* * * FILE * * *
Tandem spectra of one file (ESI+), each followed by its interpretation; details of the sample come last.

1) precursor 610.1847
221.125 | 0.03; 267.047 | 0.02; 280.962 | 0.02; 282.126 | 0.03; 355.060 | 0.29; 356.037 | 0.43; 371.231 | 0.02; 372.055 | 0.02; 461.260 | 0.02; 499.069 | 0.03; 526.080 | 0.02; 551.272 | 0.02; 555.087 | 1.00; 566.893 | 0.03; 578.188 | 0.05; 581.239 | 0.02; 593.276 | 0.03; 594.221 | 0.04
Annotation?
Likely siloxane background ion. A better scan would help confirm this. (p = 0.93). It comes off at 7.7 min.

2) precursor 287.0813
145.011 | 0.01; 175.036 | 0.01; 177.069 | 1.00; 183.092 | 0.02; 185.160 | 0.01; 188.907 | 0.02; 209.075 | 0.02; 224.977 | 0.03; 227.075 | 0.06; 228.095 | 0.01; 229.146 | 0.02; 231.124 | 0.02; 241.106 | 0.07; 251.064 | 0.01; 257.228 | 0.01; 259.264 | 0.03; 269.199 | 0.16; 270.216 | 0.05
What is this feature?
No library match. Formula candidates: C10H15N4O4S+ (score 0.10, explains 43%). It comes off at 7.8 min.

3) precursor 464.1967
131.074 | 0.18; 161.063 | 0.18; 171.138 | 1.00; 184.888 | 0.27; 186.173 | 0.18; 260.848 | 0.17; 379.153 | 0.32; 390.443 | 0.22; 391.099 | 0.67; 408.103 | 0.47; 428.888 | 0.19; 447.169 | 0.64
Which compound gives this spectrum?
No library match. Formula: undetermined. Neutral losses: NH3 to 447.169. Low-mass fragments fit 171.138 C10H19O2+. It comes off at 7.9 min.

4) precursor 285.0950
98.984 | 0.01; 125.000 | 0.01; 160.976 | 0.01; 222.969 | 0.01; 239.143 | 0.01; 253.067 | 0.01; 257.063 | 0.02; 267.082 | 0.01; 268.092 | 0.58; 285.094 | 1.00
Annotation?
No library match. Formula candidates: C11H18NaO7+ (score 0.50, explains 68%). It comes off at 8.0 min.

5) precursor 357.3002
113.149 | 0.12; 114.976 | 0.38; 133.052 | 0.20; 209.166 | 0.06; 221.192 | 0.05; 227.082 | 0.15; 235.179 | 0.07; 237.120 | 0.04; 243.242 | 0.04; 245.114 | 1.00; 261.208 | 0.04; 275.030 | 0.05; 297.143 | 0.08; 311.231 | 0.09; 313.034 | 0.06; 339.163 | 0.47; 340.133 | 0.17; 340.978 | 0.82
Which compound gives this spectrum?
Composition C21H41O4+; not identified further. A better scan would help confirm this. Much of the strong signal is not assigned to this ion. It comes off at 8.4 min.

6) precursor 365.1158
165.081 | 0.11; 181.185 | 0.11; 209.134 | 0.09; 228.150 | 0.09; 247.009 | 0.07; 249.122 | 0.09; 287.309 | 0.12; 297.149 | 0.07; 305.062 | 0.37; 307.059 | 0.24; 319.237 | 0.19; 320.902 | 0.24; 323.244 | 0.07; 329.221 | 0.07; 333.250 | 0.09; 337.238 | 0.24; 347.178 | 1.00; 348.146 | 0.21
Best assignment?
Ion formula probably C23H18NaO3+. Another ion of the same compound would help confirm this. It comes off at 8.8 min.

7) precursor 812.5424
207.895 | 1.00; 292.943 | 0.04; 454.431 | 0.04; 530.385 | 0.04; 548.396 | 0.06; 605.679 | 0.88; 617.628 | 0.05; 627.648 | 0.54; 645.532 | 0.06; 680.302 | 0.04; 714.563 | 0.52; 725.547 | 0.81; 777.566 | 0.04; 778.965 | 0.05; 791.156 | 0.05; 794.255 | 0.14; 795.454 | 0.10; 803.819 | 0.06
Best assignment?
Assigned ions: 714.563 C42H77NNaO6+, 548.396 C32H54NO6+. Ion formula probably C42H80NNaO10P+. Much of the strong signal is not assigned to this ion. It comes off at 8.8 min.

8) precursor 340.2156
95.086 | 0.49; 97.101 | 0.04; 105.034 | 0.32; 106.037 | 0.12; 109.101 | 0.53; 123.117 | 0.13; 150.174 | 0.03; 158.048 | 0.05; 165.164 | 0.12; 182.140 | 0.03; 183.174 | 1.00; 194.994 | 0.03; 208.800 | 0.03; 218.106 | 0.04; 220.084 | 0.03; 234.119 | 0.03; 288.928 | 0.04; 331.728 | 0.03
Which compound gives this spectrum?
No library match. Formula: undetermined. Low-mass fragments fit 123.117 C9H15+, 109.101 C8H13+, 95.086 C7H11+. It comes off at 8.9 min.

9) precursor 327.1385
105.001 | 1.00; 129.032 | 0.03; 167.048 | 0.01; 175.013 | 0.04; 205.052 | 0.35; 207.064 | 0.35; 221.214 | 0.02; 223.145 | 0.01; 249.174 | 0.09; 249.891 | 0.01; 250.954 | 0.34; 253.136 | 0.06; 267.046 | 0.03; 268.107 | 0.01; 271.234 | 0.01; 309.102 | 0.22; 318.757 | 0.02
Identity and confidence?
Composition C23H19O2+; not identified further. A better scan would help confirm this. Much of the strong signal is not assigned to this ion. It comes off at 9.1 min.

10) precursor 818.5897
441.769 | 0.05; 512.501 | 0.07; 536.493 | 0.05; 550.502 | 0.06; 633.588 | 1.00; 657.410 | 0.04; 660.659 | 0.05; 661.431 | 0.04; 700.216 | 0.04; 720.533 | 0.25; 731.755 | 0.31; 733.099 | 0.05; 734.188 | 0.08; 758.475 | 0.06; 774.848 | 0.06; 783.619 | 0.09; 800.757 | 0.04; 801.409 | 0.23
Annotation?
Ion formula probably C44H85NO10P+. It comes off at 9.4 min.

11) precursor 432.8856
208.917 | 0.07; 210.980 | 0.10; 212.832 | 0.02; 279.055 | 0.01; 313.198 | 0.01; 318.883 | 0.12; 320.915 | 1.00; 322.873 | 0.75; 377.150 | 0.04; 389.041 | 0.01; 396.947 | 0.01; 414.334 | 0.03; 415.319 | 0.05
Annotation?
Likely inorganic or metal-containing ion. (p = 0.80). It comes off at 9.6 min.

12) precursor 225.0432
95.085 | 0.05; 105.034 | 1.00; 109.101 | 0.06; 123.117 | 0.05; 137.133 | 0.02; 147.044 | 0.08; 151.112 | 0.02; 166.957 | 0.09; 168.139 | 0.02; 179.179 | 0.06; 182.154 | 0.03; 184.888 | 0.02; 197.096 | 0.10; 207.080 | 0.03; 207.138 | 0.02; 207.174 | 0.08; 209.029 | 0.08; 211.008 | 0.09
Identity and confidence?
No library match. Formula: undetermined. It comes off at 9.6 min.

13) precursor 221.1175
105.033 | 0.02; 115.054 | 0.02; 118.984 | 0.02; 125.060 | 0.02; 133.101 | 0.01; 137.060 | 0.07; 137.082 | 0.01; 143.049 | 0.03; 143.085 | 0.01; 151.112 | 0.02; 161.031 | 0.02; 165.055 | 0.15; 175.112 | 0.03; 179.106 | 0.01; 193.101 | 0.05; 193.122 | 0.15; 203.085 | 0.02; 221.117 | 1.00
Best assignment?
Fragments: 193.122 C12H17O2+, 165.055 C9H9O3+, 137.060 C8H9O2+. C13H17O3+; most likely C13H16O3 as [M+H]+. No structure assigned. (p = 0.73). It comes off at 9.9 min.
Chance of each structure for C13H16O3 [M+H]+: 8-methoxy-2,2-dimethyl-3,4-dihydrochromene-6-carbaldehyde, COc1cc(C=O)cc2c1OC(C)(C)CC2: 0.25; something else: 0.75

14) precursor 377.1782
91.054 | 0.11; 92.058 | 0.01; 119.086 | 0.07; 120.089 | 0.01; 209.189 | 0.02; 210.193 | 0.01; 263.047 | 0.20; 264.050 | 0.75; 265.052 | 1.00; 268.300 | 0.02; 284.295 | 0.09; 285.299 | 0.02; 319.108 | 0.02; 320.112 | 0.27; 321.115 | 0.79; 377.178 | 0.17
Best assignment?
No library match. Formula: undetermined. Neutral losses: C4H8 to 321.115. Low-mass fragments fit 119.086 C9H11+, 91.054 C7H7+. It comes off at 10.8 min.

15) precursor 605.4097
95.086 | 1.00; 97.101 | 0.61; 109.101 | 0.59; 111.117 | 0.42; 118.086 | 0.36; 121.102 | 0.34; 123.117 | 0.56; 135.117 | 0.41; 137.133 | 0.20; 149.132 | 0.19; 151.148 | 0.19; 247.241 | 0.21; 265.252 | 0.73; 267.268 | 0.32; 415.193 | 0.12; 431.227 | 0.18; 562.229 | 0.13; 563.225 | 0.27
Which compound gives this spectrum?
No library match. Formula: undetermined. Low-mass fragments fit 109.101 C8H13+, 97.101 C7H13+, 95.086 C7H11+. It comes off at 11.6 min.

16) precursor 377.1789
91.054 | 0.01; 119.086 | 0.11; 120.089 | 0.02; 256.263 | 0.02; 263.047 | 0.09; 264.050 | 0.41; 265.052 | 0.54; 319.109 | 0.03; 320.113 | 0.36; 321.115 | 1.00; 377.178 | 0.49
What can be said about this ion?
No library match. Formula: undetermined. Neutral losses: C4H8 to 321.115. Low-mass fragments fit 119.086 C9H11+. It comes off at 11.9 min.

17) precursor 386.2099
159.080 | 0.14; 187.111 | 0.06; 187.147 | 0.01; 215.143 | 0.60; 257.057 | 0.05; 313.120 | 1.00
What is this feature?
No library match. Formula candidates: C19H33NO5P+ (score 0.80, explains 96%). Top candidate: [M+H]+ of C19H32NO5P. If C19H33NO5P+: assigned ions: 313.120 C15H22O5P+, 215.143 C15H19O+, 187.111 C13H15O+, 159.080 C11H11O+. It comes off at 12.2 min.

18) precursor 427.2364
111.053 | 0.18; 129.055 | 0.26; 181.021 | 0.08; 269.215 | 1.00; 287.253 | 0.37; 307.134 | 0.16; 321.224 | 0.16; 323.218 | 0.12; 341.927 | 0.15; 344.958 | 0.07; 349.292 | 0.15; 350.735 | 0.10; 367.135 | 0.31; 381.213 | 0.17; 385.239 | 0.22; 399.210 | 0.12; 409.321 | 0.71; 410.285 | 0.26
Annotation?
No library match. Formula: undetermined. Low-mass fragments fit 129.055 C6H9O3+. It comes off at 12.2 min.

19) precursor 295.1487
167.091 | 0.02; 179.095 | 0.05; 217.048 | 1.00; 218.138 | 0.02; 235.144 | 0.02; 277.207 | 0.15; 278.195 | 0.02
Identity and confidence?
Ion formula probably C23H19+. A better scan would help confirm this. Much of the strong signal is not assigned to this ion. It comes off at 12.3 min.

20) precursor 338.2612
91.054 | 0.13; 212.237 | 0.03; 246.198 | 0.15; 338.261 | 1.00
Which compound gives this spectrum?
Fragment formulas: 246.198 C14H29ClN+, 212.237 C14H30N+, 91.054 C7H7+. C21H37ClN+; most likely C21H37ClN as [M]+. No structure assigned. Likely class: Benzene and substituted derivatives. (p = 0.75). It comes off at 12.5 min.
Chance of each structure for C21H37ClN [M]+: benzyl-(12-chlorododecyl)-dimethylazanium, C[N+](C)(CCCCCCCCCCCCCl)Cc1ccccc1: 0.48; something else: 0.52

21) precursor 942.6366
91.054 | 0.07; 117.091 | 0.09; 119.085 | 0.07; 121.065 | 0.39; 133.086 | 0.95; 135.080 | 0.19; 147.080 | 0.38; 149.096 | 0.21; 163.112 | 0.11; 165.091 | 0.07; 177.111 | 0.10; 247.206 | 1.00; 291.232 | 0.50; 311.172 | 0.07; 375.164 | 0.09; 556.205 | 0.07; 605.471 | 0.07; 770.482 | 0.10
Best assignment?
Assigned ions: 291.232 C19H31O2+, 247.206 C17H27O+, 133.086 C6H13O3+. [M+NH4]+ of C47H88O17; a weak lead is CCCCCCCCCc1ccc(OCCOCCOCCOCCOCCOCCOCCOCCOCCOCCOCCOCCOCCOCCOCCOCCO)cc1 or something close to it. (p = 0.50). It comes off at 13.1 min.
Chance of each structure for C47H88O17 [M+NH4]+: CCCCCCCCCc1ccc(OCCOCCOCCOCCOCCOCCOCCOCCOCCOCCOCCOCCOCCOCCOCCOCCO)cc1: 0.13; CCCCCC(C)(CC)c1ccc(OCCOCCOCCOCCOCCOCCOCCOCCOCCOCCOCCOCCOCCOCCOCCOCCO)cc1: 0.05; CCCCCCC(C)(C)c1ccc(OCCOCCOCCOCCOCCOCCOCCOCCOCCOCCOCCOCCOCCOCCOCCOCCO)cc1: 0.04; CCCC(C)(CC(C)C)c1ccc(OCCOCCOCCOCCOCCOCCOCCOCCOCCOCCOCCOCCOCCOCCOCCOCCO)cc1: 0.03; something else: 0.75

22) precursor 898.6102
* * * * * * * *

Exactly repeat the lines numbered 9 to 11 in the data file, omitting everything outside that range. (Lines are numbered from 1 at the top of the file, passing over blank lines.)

No library match. Formula candidates: C10H15N4O4S+ (score 0.10, explains 43%). It comes off at 7.8 min.

3) precursor 464.1967
131.074 | 0.18; 161.063 | 0.18; 171.138 | 1.00; 184.888 | 0.27; 186.173 | 0.18; 260.848 | 0.17; 379.153 | 0.32; 390.443 | 0.22; 391.099 | 0.67; 408.103 | 0.47; 428.888 | 0.19; 447.169 | 0.64